When should I introduce solid food to my baby?
Health experts and breastfeeding experts agree that it’s best to wait until your baby is around 6 months old before offering solid foods. But you can introduce solids any time between 4 and 6 months if your baby is ready. Until then, breast milk provides all the calories and nourishment your baby needs and can handle.
For some parents, introducing solid foods can also be confusing.
When should you start?
How much should you offer?
What comes first?
Feeding baby solids doesn’t need to be a challenge. There are just a few simple rules and milestones to keep in mind to make sure your baby’s food is just right to grow on.
How to Know When Your Baby Is Ready
Here are some signs that your baby is ready to try solids:
- Your baby can sit up (with support) and can hold her head and neck up well.
- Your baby’s birth weight has doubled.
- Your baby is interested in what you’re eating and may even try to grab food from your plate.
- Your baby can keep food in her mouth rather than letting it dribble out.
- Your baby is eager to participate in mealtime and may try to grab food and put it in his mouth.
Feeding tips for your child
These are some things to consider when feeding your baby:
1. When starting solid foods, give your baby one new food at a time—not mixtures. Give the new food for three to five days before adding another new food. This way you can tell what foods your baby may be allergic to or can't tolerate.
2. Try each new food in the morning/afternoon. Incase the baby reacts to it, see your doctor, child health nurse or dietitian
3. Don't use salt or sugar when making homemade infant foods. Canned foods may contain large amounts of salt and sugar and shouldn't be used for baby food.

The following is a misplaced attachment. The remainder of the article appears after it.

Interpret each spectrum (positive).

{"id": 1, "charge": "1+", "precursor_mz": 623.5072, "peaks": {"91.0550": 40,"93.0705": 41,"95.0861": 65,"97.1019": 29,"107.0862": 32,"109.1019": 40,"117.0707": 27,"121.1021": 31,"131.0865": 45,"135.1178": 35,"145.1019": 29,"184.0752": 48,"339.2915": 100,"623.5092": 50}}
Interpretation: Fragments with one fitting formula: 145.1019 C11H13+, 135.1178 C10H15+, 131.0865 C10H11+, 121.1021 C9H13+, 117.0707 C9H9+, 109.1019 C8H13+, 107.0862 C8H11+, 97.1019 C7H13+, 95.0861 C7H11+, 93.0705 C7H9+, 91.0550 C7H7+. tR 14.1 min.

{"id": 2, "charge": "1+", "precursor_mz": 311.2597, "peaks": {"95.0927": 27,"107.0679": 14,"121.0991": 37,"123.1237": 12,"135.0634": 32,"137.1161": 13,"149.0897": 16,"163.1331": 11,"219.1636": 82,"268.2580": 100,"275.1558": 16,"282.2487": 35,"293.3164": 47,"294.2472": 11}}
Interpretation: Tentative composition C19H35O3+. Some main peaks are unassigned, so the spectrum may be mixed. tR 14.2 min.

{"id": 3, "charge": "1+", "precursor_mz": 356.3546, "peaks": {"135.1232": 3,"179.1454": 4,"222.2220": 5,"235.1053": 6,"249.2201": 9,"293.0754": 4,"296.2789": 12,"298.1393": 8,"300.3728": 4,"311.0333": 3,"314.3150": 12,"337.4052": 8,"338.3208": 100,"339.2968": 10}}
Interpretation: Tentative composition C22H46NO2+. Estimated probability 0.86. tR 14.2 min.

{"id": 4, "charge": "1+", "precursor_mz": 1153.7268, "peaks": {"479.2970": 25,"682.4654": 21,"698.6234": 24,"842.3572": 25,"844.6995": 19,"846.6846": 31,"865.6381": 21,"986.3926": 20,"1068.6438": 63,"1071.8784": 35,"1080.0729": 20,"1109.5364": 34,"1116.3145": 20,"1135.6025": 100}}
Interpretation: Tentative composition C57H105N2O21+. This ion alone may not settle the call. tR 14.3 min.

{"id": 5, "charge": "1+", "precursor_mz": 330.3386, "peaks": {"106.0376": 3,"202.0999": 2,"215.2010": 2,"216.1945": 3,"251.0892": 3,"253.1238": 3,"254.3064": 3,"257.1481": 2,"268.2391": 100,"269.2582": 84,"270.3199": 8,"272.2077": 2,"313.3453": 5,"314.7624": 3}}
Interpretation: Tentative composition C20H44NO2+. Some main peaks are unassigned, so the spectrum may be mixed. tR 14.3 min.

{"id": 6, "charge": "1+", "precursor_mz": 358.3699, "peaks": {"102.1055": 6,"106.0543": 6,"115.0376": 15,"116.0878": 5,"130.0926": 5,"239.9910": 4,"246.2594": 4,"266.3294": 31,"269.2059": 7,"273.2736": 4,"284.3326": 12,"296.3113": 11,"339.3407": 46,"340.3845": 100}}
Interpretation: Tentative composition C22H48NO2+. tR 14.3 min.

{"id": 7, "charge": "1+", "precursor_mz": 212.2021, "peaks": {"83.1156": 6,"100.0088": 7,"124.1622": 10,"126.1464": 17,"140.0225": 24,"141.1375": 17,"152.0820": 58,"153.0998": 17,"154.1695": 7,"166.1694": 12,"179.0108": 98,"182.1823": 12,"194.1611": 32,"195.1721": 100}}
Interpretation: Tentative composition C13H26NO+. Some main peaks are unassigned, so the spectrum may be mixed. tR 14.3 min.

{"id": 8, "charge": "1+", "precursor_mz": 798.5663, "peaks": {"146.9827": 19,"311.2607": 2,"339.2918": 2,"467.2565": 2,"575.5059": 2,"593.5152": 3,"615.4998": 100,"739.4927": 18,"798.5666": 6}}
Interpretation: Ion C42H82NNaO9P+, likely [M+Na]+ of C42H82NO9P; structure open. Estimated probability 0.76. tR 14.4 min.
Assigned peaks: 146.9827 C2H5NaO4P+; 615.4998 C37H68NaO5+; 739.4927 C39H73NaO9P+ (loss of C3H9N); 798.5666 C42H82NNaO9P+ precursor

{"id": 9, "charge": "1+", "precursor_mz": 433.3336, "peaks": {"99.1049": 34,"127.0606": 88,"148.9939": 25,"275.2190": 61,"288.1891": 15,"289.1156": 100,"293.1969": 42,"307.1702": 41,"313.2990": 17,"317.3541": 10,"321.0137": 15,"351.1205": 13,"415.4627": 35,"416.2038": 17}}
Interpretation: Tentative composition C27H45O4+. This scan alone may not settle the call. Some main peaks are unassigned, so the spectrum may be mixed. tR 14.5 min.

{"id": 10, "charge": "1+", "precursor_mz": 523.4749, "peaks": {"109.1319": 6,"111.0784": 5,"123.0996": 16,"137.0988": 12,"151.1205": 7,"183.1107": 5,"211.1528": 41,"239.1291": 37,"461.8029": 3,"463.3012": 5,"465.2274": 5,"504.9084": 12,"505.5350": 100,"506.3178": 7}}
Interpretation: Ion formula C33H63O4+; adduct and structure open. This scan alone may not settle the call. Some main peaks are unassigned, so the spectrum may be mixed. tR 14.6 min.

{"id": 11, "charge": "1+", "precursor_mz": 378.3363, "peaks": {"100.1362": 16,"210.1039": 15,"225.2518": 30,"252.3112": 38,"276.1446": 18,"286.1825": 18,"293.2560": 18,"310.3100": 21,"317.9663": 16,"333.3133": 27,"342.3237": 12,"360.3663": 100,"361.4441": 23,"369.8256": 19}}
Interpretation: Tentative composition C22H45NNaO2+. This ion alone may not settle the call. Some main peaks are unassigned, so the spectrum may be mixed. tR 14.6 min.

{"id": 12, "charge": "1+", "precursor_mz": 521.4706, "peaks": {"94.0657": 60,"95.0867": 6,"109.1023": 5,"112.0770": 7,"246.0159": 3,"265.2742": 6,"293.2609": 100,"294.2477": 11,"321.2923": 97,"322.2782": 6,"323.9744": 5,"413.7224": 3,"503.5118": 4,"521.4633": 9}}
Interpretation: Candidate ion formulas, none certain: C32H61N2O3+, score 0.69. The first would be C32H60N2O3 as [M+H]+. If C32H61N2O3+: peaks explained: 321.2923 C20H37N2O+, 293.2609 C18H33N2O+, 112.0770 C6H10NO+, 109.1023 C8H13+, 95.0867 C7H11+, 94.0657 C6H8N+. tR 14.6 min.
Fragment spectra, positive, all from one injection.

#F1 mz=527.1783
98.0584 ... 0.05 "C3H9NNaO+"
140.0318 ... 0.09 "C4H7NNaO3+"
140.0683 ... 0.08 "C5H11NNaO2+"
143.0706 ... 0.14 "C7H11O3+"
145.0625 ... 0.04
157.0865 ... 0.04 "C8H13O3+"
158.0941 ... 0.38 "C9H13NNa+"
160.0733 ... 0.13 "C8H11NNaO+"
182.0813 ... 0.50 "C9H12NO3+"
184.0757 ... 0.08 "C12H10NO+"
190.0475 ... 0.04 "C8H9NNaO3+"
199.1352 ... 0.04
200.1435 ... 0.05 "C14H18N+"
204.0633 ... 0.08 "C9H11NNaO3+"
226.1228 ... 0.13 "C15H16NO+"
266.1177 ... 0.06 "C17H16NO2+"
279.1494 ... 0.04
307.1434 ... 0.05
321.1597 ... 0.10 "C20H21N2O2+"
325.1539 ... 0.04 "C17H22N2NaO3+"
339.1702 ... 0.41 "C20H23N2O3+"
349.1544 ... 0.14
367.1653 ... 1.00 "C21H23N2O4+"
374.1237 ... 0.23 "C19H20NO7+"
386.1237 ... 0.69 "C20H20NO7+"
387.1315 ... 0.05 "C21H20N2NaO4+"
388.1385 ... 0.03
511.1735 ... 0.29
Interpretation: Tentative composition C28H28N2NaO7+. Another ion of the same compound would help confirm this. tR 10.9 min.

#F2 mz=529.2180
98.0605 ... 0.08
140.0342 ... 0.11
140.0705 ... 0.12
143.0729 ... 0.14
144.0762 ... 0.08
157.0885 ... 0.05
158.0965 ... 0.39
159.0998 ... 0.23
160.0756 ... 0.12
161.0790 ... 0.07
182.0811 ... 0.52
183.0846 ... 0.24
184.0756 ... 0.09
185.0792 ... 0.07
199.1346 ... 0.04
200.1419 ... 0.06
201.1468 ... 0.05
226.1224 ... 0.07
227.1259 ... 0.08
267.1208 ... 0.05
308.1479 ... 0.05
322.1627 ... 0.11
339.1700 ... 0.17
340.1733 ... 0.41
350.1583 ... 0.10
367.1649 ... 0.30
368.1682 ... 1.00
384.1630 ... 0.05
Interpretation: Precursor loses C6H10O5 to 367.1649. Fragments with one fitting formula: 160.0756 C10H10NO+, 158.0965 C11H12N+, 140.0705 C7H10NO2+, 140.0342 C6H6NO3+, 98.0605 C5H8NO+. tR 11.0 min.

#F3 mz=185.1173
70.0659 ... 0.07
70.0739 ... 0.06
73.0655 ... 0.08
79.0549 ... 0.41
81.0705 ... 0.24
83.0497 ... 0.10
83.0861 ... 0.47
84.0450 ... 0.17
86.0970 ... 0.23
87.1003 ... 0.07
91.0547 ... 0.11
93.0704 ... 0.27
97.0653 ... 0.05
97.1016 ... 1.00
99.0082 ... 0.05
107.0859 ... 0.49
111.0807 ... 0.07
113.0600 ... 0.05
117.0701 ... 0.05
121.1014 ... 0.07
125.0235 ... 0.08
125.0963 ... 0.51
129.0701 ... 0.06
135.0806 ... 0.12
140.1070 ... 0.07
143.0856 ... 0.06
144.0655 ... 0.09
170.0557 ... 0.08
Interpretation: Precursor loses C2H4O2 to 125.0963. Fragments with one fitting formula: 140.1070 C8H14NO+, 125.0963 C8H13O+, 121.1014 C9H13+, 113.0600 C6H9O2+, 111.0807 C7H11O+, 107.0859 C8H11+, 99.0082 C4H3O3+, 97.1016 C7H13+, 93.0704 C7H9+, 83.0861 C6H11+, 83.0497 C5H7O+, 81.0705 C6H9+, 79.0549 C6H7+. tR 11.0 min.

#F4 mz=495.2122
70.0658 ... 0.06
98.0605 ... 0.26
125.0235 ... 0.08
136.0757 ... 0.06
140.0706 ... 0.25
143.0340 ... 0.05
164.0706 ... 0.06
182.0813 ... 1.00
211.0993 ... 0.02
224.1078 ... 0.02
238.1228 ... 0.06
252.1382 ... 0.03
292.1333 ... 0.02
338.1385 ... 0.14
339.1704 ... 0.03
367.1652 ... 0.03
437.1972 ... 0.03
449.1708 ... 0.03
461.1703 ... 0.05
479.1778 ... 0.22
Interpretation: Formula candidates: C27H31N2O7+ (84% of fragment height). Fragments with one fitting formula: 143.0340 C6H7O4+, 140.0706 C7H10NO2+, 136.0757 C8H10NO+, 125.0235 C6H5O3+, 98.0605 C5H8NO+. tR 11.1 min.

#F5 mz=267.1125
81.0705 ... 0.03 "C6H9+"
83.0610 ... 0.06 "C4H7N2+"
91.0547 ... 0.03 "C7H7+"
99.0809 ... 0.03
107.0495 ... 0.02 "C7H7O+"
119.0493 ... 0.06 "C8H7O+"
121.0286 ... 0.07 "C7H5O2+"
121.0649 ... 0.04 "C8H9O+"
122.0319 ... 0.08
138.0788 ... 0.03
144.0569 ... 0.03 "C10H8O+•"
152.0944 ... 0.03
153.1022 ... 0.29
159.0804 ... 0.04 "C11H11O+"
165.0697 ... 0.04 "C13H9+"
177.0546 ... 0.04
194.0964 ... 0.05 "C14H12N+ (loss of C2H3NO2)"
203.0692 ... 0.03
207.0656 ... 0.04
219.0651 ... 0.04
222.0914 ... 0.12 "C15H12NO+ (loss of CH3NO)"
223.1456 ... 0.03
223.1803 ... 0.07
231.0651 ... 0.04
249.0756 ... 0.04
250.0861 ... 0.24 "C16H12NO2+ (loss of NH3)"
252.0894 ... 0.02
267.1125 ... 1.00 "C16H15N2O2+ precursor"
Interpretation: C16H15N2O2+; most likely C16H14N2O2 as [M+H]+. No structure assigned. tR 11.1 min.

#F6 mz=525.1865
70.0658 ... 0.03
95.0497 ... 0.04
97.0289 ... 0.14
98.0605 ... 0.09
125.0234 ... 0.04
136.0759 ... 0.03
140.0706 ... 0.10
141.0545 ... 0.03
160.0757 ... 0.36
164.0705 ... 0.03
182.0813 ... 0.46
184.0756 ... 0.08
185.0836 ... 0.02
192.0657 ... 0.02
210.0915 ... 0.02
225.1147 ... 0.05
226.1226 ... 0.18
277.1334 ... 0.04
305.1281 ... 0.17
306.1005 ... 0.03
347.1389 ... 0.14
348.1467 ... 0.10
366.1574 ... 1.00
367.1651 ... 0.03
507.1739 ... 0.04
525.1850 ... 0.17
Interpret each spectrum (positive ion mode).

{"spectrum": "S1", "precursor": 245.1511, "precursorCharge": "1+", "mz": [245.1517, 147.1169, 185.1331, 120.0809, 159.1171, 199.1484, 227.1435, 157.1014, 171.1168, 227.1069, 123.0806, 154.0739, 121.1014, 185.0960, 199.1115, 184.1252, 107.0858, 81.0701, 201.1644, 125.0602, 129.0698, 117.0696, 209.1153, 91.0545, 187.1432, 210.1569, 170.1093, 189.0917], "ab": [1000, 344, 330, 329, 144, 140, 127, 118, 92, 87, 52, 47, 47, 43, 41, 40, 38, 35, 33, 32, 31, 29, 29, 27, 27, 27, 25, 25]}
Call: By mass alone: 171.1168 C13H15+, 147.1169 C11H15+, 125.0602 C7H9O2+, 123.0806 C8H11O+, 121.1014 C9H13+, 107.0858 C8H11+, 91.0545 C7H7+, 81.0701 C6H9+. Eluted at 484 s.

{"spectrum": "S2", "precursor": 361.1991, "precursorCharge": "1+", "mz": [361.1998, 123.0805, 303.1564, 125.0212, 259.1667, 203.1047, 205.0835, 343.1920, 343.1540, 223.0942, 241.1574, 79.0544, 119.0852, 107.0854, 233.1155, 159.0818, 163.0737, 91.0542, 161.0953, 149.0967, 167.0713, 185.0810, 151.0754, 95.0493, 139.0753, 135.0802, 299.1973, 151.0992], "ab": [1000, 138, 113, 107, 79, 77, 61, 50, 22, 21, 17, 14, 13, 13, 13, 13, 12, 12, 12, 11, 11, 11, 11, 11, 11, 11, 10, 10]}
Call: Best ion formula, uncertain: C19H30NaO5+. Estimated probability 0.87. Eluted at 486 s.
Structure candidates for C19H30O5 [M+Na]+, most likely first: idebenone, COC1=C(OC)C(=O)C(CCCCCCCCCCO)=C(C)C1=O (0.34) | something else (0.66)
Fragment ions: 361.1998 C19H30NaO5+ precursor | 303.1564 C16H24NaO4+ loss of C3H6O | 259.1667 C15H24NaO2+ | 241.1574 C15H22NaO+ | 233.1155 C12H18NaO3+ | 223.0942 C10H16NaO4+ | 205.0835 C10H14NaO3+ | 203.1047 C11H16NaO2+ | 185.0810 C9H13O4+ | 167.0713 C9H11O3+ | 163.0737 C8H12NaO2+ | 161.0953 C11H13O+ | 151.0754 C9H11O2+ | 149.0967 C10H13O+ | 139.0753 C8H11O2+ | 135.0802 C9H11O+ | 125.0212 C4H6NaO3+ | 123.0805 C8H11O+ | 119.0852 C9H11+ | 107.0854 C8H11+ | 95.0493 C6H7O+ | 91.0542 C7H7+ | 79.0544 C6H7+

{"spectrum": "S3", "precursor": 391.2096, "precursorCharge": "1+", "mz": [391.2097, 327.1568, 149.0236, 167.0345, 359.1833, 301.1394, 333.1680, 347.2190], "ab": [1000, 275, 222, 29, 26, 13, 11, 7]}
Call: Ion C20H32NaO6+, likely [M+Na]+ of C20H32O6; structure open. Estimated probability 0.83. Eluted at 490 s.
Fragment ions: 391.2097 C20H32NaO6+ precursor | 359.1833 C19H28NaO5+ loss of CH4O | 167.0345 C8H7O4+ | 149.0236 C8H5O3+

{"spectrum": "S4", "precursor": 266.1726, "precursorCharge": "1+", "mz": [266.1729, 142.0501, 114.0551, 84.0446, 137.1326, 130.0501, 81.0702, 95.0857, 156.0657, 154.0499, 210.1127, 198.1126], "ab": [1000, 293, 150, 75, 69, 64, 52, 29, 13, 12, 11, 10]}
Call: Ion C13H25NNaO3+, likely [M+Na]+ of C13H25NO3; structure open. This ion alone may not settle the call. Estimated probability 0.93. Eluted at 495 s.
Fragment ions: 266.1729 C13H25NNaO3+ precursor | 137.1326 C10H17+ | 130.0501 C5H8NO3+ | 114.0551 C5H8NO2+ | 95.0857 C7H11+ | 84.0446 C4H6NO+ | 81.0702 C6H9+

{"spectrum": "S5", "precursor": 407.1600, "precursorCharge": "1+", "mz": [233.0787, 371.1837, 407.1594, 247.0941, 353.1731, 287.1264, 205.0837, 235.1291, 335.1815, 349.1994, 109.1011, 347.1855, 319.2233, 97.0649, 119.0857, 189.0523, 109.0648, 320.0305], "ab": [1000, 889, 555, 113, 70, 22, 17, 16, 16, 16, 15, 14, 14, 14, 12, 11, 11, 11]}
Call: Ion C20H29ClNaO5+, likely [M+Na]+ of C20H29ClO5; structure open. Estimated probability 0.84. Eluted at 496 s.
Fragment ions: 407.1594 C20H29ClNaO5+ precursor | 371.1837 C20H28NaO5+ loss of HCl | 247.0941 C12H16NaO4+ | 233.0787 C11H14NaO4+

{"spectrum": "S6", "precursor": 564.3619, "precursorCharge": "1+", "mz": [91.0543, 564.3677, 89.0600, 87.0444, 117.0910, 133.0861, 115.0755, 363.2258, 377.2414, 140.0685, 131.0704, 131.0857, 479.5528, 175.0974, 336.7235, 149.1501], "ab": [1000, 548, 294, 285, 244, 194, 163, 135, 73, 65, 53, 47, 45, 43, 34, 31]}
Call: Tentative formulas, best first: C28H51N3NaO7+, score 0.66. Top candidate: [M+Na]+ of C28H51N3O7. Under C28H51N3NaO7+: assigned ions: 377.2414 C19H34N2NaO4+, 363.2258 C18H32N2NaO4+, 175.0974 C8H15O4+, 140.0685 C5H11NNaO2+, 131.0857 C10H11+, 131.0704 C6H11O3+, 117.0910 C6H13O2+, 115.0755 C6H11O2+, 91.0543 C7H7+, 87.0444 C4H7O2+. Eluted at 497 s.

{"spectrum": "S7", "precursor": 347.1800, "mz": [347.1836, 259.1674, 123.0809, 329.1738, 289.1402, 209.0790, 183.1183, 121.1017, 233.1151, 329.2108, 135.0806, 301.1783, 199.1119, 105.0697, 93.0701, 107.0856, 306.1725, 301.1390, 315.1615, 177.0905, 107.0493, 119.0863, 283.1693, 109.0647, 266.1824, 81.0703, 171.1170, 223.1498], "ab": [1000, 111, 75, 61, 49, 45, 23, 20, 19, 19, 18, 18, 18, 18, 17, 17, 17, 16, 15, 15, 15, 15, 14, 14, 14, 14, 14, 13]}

4. Cow's milk shouldn't be added to the diet until your infant is age 1. Cow's milk doesn't provide the proper nutrients for your baby.
5. Feed all food with a spoon. Your baby needs to learn to eat from a spoon. Don't use an infant feeder. Only formula and water should go into the bottle.
6. Don't limit your baby's food choices to the ones you like. Offering a wide variety of foods early will pave the way for good eating habits later.
7. Babies will let you know when they have had enough by refusing the food or turning away.
What Foods to Start With
Stage 1 (Four to six months) –
Stage 1 Baby Food is a term that applies to baby foods that are highly pureed and strained. These foods are appropriate for babies who are just being introduced to solid foods. These are typically those foods that are also more easily digested by a tiny tummy. Give the new food for three to five days before adding another new food. This way you can tell what foods your baby may be allergic to or can't tolerate.
How to introduce Stage 1 foods -
Peel, core and cut apple into slices/chunks.Place slices or chunks into a pan with just enough water to slightly cover appleBoil/steam until tender; be sure to check on the water level and stir.Puree it in a food processor.
Peel ripe banana - do not cookPlace banana in a food processor/food mill or blender and pureeYou can also mash the banana in a bowl using a regular forkAdd formula/breast milk or water to thin (if desired)
Chop pears into squares (about a ¼ inch), discarding the peel and core.Place pears in sauce pan with water and simmer on medium-low heat until pears are tender – approximately 10-12 minutes.Once pears are tender, all contents of pan (including liquid) to food processor.Puree until smooth. Add water if necessary.
1/4 c. rice powder (rice ground in blender or food processor)
1 cup water
Bring liquid to boil in saucepan. Add the rice powder while stirring constantly.
Simmer for 10 minutes, whisking constantly, mix in formula or breast milk and fruits if desired
Its IMP to Note -
1. The food must be properly mashed and should not have any grainy particles in it.
2. When introducing new foods make sure you give only 2 spoons of it to test for any allergies/reaction to it.
3. Give your baby freshly cooked home food. The preservatives in tinned/packed food might cause gas in babies.